and some of the On-Camera Graphics are very interesting (and, in
one or two cases, quite amusing). Hardcore X-Men fans will get a
real kick from The Unseen X-Men, which contains designs for Angel
(Archangel), the Danger Room training arena (and storyboards for the
sequence, which are very poorly presented) and a couple of design drawings
of the very cool-looking Sentinel robot (left).
are hundreds of images here, but you don't get the impression that you've
seen everything. There are some disappointing omissions, some of which are
seen in some of the other featurettes (beautiful make-up designs for
Nightcrawler, and some more circus posters, for example). It would also
have been nice to see a gallery of promotional posters.
are three theatrical trailers (one teaser and two full trailers), all in
non-anamorphic widescreen mode, with stereo audio. It's a shame that 5.1
versions couldn't have been used.
has put together a very satisfying collection of bonus materials to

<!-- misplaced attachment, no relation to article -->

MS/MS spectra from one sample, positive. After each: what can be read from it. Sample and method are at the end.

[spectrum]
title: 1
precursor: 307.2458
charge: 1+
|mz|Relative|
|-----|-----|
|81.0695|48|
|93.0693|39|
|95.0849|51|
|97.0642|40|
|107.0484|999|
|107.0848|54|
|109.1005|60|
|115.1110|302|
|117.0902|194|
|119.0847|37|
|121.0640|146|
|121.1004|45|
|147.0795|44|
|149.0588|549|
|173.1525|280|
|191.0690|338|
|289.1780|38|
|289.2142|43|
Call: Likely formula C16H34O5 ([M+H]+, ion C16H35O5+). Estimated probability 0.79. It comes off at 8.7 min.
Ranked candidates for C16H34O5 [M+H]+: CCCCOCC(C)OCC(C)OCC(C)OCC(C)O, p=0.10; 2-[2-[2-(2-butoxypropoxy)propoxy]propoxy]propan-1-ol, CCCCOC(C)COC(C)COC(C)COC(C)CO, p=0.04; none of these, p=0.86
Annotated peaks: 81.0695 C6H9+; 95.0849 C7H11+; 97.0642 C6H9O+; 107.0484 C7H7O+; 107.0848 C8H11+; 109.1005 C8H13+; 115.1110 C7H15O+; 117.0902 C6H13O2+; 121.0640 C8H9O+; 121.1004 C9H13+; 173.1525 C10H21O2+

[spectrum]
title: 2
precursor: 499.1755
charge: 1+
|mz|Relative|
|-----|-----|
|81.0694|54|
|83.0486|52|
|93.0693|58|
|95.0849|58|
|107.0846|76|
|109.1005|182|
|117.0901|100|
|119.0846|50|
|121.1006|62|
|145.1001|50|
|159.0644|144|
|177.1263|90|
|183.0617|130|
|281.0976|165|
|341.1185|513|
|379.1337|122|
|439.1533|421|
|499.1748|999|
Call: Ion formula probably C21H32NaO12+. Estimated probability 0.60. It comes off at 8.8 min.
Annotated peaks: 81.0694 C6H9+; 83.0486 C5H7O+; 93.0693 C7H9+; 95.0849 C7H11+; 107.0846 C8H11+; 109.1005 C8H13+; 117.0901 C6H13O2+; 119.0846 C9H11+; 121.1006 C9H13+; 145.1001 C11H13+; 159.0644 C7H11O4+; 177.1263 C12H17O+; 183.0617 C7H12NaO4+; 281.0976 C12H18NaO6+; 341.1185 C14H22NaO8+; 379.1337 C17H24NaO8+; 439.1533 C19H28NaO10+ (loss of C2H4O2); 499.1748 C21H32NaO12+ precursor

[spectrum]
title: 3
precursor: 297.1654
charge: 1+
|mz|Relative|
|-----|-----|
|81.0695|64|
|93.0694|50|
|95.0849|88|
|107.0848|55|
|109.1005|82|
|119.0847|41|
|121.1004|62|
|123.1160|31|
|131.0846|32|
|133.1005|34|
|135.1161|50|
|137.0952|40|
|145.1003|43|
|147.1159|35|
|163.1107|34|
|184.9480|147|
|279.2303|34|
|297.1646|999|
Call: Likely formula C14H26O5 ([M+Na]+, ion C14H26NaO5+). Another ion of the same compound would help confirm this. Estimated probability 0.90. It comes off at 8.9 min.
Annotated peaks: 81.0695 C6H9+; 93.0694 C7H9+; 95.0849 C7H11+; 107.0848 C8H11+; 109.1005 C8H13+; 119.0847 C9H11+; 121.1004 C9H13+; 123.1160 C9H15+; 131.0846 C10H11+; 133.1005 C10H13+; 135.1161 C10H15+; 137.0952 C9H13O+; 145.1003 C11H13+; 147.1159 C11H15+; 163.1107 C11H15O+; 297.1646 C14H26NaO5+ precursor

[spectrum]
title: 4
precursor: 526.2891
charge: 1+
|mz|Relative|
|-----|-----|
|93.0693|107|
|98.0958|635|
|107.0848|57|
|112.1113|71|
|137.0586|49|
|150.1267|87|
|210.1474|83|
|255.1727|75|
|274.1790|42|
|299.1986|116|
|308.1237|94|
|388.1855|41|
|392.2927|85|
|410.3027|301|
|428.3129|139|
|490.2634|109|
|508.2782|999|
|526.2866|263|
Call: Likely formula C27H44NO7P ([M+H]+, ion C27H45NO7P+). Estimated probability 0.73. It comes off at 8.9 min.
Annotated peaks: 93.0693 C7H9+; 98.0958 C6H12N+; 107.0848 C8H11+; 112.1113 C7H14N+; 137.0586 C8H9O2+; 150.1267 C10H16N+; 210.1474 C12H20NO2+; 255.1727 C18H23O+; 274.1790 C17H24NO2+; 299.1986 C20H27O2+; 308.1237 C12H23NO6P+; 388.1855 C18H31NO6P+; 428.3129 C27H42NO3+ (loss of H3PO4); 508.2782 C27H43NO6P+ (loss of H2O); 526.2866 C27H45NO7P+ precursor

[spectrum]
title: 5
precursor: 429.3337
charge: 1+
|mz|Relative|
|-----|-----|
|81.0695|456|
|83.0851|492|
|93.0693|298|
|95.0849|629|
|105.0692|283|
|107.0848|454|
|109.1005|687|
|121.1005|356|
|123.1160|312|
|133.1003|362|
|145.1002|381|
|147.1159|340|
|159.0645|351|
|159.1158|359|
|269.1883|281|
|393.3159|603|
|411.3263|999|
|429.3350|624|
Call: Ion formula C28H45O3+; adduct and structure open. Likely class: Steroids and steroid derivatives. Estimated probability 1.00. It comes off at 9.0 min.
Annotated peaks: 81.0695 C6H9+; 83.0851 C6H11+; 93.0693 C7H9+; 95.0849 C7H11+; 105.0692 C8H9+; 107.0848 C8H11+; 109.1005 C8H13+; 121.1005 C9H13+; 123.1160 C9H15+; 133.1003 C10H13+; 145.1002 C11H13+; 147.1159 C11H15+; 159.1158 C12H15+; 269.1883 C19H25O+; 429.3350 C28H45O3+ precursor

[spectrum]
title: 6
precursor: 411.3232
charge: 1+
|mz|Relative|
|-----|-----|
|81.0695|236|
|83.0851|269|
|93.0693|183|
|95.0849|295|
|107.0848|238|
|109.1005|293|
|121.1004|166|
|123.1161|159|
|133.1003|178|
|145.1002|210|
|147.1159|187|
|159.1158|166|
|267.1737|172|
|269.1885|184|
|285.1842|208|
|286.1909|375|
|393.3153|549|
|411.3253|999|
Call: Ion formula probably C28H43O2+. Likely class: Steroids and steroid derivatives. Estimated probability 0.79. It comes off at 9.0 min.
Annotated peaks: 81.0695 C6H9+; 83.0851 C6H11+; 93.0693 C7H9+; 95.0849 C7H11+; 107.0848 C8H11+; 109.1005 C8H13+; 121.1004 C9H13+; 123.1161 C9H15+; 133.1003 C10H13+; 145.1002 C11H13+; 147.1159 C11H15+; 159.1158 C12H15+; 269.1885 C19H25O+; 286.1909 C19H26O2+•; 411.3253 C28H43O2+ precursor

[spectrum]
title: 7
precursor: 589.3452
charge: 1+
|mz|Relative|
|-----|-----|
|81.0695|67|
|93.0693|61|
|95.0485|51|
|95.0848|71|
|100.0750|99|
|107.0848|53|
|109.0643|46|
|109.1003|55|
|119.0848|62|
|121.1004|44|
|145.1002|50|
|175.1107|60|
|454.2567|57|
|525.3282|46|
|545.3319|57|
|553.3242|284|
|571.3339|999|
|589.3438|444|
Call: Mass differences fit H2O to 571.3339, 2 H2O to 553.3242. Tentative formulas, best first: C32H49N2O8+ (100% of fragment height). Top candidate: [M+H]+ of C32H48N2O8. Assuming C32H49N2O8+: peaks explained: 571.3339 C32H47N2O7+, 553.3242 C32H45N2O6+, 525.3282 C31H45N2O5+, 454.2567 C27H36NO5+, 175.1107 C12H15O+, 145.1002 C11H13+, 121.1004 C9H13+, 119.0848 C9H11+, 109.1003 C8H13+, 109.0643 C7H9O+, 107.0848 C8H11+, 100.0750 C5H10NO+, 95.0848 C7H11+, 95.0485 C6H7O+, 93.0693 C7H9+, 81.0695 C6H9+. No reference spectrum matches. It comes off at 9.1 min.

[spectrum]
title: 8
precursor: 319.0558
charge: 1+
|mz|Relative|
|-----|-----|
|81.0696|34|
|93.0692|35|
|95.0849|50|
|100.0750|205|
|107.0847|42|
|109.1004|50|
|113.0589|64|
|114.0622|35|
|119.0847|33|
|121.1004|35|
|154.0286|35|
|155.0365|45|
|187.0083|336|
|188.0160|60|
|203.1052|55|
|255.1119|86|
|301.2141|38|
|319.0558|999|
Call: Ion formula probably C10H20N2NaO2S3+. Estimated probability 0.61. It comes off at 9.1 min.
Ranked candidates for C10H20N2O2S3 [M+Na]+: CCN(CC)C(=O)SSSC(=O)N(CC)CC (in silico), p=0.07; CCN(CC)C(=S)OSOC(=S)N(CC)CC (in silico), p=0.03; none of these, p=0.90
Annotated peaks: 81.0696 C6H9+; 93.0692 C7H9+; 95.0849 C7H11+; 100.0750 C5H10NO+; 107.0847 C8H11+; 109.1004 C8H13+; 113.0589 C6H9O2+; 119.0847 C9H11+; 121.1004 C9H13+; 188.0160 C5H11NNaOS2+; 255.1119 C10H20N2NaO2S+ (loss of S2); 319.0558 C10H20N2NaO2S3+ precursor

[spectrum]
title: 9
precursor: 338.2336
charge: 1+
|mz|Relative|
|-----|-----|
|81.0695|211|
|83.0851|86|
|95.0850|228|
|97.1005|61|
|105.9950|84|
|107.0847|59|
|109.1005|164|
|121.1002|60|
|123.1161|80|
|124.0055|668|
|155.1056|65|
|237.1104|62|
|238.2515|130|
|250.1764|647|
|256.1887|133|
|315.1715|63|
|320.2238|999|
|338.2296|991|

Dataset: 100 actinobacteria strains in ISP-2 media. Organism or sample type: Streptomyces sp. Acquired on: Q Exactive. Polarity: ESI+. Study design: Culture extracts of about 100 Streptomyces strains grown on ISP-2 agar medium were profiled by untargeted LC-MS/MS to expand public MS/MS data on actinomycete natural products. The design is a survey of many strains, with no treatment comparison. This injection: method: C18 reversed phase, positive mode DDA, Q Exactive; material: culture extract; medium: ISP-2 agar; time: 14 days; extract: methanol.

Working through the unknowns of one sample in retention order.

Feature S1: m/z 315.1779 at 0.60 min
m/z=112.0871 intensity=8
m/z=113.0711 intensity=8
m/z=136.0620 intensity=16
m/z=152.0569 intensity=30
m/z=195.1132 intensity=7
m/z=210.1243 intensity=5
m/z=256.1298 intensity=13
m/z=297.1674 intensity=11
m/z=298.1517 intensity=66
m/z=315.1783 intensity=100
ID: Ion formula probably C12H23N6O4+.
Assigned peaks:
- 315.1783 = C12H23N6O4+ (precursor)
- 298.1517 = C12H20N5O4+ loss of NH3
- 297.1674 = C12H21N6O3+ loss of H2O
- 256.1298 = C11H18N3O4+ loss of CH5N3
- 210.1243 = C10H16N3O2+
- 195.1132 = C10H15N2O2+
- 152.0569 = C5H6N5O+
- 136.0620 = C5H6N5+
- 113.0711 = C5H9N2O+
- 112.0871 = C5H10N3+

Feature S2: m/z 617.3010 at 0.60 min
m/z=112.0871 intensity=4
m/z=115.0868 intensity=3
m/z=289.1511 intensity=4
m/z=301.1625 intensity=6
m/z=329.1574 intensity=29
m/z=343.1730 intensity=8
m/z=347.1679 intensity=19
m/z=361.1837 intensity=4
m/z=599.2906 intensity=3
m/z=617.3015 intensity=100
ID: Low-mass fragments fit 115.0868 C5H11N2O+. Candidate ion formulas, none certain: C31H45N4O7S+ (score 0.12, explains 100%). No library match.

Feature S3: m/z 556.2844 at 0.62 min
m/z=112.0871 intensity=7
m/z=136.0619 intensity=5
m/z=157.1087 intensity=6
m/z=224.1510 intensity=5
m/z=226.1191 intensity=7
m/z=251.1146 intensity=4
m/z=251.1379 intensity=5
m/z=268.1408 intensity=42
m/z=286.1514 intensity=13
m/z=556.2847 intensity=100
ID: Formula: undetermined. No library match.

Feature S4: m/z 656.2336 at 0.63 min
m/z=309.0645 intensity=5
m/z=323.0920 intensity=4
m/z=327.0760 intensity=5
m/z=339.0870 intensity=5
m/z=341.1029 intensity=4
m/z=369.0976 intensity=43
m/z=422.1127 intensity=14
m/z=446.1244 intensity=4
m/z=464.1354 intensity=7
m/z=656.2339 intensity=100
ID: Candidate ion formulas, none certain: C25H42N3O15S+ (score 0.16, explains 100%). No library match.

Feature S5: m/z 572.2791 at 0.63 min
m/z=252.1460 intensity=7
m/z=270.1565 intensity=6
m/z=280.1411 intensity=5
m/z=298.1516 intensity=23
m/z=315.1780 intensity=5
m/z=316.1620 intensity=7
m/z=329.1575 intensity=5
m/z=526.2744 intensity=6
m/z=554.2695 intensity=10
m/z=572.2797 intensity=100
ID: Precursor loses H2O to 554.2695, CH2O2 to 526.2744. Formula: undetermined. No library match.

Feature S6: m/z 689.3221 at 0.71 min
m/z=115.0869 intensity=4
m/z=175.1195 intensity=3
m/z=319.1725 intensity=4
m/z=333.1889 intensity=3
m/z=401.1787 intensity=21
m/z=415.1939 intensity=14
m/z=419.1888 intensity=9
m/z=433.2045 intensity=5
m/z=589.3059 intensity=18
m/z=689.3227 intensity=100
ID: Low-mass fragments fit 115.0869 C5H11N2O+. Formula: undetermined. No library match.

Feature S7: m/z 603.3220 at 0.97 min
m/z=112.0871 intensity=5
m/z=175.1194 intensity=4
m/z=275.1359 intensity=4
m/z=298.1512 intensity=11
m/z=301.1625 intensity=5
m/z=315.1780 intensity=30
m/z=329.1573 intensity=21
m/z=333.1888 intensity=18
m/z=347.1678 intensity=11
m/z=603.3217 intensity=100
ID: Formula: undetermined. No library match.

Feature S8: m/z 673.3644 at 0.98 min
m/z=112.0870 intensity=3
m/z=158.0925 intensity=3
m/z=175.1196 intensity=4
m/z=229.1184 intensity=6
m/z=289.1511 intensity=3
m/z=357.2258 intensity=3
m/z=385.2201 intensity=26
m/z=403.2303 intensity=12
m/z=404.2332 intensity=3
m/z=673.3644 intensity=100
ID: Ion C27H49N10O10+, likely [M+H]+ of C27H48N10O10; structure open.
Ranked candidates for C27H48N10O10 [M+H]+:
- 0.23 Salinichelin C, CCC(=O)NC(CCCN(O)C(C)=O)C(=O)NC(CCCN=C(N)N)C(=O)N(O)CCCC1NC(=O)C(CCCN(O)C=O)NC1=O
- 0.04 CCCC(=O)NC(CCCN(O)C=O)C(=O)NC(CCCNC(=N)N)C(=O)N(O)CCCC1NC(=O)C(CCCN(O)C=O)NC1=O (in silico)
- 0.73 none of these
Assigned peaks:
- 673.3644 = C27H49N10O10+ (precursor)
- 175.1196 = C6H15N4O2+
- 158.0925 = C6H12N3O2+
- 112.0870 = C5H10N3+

complement the film. Almost every aspect of the film's production is
featured. They don't gel together like the best DVD bonus materials
sometimes do, but viewers will find the answers to most of their questions
UK disc is missing a Public Service Announcement about drugs, which
doesn't seem to be directly related to the film, and a DVD-Rom link
which isn't applicable to UK customers. There seems to be nothing to
differentiate the UK disc from the US version. Unless you're particularly
sensitive to PAL speedup, the UK Region version would appear to be the